London, May 30 : Stanford scientists and their colleagues at the Max-Planck Institute Informatik in Saarbrcken, Germany, say that they have developed software that can accurately capture the full 3-D movement of a person's body without having to place visible markers across his body.
The researchers say that their software may help make digital motion capture accessible even to low-budget filmmakers.
In a study report, it has been revealed that studios that make computer games and movies typically capture motion using highly visible markers placed across the body of an actor wearing a tight, dark suit, to help a camera track their movements.
Very often, vision-processing software lose track of such markers, and the resulting errors warrant manual correction.
"This contributes significantly to the production costs," New Scientist magazine quoted Christian Theobalt from Stanford University, as saying.
The researcher insists that the new software could do away with the need of any markers.
He has revealed that the new method starts making a 3D digital clone of an actor with the help of a laser scanner, and thereafter, eight cameras capture their movements from different angles as they act the scene.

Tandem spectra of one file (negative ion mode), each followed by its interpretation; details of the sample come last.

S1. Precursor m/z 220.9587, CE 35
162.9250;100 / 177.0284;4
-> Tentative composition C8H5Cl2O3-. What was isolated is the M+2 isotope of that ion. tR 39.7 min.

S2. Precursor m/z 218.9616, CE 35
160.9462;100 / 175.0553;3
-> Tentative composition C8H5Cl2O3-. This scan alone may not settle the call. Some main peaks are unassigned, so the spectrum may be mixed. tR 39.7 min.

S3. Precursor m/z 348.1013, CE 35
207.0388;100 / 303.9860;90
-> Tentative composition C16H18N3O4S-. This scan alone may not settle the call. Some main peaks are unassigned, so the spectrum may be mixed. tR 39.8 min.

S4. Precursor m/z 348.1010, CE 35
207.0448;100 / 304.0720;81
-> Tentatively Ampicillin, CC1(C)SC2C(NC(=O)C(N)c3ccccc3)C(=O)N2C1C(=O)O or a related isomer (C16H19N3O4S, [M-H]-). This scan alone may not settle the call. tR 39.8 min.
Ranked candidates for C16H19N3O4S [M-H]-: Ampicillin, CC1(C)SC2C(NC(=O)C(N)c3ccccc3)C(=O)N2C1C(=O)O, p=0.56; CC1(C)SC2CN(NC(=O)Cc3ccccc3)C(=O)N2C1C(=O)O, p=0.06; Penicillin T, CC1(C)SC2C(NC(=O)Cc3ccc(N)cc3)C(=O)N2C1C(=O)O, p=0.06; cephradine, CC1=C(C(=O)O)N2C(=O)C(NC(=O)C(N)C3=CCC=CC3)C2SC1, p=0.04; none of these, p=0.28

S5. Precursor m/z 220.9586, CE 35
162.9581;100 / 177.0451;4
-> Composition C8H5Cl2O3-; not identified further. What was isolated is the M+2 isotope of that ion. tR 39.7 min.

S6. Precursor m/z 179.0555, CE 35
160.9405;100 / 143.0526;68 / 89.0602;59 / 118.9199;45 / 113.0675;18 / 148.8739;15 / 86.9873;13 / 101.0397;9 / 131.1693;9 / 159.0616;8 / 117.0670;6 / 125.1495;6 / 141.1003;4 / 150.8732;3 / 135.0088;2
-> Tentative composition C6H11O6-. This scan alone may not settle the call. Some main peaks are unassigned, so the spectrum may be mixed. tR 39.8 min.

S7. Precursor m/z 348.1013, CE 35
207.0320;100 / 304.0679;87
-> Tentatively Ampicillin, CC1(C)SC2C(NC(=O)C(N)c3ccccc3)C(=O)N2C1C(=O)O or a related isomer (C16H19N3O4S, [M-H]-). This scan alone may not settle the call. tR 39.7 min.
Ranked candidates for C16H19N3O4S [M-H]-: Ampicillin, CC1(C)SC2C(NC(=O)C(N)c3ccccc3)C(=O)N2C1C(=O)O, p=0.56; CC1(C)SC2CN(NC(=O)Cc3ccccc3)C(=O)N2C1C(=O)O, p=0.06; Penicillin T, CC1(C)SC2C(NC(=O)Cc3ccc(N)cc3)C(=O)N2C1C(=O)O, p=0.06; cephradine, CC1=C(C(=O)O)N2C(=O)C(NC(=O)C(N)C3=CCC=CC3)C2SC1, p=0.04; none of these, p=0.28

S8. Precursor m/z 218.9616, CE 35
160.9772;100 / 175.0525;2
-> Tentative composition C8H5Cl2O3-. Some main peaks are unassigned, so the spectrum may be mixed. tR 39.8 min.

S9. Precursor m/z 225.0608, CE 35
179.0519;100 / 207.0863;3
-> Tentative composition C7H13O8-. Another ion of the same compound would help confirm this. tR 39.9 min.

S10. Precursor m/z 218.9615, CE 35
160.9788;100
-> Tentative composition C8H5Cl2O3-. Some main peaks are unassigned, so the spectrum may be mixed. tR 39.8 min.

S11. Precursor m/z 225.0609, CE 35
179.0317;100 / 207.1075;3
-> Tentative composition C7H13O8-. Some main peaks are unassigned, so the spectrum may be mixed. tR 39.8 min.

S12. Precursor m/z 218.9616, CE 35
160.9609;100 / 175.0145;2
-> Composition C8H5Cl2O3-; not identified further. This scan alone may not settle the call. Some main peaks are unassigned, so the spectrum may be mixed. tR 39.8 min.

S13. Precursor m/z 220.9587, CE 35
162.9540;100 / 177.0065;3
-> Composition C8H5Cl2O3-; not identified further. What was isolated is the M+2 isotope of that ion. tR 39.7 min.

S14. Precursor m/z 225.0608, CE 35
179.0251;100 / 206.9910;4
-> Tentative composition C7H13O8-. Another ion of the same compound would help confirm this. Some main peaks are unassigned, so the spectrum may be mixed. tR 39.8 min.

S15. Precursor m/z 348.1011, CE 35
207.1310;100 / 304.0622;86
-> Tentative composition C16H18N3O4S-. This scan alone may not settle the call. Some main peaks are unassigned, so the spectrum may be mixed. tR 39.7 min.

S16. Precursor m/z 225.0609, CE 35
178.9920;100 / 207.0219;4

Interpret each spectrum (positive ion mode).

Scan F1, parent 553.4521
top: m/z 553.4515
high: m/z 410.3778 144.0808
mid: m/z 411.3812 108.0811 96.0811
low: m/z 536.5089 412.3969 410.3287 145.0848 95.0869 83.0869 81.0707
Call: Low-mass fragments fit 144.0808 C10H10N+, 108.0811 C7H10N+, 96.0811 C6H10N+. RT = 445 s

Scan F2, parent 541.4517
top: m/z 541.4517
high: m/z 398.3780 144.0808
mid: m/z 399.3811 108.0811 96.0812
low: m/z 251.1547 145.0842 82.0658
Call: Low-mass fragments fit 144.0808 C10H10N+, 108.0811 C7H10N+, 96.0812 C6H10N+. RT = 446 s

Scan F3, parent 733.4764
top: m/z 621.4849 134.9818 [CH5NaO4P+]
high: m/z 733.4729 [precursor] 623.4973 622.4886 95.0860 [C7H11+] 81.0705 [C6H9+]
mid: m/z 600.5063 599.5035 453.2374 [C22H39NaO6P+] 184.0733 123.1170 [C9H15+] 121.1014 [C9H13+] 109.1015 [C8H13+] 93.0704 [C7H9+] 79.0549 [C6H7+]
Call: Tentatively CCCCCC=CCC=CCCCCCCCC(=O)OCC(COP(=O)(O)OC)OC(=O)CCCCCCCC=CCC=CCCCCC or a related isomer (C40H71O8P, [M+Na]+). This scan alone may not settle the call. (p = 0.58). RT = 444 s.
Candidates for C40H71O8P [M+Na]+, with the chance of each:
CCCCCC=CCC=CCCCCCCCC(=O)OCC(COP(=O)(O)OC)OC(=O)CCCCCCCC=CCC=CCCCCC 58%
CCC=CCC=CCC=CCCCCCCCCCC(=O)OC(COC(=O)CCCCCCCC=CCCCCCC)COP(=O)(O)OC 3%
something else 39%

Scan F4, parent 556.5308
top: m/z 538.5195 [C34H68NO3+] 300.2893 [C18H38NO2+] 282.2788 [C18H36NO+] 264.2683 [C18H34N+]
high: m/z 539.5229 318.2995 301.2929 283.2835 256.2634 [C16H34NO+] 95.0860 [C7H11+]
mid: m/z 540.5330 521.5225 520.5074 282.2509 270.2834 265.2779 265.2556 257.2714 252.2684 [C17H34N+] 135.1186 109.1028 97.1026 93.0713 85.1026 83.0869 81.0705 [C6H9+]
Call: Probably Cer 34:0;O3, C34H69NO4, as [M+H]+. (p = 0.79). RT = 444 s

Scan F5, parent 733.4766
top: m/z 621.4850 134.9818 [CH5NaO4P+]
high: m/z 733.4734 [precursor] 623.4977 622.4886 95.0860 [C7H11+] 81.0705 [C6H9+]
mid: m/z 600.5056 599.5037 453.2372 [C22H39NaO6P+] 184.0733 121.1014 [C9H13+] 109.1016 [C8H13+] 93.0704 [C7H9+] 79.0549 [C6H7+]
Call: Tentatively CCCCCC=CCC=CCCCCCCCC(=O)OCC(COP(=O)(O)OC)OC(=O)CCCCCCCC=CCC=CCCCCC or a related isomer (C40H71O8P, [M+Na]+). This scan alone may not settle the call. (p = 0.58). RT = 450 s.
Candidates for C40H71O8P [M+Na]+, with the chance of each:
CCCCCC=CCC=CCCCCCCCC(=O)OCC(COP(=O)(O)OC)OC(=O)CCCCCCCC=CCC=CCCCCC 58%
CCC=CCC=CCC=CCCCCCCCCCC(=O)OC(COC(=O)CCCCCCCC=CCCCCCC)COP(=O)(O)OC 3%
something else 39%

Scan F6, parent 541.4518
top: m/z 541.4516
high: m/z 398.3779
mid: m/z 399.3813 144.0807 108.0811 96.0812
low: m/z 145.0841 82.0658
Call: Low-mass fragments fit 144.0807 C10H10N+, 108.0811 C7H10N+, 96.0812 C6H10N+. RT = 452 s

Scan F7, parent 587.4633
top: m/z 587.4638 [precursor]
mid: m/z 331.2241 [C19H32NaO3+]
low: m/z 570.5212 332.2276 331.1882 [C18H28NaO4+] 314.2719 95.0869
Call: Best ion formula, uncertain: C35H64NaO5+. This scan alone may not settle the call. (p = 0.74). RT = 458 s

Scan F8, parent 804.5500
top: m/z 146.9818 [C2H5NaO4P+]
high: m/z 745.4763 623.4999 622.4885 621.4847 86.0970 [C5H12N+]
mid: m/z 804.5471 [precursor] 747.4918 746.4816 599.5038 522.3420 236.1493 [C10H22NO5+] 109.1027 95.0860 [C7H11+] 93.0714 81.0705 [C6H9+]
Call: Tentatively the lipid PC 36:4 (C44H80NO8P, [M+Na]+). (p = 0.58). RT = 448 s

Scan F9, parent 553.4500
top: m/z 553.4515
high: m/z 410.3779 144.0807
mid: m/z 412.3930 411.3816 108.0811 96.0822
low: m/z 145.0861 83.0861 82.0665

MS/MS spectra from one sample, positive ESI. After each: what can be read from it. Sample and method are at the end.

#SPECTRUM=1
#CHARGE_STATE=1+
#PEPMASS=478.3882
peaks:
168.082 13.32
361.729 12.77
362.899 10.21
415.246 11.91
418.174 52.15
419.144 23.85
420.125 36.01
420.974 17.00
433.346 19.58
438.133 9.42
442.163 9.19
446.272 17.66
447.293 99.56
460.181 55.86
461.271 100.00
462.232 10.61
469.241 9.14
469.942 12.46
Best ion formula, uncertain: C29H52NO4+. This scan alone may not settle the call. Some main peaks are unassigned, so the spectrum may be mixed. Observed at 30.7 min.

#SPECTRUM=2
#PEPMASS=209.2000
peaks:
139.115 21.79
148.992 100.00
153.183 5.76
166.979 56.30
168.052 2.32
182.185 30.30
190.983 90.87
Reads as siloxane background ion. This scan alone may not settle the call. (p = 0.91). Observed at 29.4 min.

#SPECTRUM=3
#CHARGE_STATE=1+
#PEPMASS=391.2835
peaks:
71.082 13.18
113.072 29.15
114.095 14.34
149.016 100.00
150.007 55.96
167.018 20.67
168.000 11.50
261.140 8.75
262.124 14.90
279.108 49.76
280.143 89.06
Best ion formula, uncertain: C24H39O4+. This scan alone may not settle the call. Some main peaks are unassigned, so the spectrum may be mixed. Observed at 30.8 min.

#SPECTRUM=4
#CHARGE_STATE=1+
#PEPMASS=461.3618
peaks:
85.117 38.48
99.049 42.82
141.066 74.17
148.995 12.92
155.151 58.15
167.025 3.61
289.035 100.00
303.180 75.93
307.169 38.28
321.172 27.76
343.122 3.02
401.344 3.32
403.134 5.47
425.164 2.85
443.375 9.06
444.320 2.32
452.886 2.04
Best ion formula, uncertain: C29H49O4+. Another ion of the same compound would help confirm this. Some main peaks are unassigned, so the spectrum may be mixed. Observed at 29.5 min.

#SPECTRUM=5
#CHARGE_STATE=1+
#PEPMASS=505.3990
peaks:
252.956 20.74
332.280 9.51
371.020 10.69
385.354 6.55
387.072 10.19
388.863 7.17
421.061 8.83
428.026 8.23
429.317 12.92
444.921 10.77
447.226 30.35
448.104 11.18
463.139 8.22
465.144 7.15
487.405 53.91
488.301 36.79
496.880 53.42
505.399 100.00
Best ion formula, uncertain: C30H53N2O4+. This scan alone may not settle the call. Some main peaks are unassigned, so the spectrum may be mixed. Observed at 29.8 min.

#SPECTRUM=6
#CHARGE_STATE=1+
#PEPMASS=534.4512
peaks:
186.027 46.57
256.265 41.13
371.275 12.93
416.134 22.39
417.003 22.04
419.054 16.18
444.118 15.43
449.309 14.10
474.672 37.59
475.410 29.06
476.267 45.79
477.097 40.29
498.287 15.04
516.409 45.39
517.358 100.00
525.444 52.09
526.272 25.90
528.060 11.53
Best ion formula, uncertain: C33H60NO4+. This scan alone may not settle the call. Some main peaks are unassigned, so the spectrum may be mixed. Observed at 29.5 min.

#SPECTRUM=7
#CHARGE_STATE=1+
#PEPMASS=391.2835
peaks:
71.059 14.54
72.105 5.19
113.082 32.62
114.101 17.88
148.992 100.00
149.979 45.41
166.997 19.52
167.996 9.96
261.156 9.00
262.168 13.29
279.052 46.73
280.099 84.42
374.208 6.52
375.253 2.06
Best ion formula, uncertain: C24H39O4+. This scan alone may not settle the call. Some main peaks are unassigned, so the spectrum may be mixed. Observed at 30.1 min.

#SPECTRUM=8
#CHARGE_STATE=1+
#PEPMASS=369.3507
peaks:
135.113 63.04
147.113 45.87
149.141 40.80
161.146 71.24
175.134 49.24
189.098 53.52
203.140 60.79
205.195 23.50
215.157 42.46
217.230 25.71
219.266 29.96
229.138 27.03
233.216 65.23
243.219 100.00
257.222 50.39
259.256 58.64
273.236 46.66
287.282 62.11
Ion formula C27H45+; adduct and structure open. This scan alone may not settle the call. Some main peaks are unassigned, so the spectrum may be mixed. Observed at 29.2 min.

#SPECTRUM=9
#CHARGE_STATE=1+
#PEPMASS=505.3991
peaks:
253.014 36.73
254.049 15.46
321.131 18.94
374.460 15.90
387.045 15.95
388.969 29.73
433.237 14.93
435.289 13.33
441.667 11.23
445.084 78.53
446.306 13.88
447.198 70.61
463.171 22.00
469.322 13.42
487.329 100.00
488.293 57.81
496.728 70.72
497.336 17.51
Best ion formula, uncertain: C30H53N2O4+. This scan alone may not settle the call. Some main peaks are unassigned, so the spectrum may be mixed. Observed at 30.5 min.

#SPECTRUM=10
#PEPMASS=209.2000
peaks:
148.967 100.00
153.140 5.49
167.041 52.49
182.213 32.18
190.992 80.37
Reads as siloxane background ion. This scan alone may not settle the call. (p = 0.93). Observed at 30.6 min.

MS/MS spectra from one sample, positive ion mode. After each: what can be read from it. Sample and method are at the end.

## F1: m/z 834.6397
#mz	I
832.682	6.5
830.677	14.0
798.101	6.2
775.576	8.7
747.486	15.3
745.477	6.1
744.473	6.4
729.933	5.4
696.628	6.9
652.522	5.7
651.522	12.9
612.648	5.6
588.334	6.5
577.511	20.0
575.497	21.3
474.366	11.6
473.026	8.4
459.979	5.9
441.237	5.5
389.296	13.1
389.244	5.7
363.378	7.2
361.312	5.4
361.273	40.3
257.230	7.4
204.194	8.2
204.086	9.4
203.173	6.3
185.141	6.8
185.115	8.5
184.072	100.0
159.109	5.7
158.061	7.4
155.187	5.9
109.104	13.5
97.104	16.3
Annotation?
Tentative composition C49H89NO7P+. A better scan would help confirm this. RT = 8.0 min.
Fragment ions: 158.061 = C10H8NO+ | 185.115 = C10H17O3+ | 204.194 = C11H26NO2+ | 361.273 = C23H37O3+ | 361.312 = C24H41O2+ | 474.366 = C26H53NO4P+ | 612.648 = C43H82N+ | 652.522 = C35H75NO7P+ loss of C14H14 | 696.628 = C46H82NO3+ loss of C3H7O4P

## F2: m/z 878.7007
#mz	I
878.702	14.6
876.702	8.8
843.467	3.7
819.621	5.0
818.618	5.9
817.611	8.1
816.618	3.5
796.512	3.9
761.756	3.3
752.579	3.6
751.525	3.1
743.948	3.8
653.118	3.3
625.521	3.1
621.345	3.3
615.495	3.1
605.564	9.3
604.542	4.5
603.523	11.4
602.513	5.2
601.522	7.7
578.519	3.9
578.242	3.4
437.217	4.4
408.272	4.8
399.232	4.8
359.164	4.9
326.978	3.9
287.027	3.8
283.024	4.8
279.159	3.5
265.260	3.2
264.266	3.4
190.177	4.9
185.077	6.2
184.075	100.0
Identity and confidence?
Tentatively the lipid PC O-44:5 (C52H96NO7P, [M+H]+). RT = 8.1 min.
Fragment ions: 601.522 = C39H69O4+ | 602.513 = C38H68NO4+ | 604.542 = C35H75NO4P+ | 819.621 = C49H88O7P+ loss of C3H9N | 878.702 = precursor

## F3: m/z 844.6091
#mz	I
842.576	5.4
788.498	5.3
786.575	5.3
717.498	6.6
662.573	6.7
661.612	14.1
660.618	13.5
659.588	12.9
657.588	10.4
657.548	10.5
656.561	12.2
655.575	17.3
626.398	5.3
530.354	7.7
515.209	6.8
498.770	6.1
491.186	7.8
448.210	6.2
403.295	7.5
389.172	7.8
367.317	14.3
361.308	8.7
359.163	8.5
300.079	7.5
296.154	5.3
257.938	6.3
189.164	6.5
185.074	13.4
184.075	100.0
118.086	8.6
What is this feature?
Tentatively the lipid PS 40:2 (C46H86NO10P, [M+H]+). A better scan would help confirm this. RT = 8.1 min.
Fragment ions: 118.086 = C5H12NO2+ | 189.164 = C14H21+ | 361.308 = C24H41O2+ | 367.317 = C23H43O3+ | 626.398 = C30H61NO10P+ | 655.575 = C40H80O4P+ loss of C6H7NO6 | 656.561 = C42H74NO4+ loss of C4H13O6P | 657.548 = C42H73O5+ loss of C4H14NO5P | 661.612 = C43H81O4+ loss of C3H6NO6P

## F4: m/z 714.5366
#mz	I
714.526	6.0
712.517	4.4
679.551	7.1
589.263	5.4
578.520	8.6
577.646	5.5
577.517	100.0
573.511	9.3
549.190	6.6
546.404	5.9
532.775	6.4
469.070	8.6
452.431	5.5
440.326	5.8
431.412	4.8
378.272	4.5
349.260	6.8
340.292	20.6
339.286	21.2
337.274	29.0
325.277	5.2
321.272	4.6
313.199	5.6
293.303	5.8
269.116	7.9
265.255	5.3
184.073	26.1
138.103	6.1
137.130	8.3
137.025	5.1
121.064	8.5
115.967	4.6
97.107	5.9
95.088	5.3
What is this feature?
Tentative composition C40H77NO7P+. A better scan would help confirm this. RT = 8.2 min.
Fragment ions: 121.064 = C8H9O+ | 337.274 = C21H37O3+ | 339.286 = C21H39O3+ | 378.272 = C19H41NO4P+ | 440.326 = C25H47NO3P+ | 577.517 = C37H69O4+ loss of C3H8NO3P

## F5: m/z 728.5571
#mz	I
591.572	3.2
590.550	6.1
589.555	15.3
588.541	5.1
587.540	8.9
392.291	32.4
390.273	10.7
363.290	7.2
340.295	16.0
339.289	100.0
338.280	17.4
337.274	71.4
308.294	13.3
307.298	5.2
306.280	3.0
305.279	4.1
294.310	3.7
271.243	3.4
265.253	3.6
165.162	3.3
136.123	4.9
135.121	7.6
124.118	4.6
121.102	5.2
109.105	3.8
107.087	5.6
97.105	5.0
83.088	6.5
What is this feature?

The recording of the actor's movements is then analysed to animate the 3D clone, he adds.
Theobalt says that the software compares the relative positions of features on the eight original images to calculate other details, such as creases in the actor's clothes.
Accordingly, the final 3D animation of the person can be exported into the movie environment, he says.
The actor can even wear loose clothes for the recording because the new method is not confused by such costumes, whereas a conventional marker-based recording required clothing to be done digitally subsequently.
Capturing the ruffle of real clothes may enable the graphic designer to create more realistic-looking animations.
"I would imagine an actor could perform better if they were immersed in the right costume," says Richard Broadbridge, an expert in motion capture from 4D View Solutions.
He believes that with improvements, this software may be enabled to capture actors' facial expressions too.
A presentation on the software will be made at the computer graphics conference Siggraph in Los Angeles, California, in August.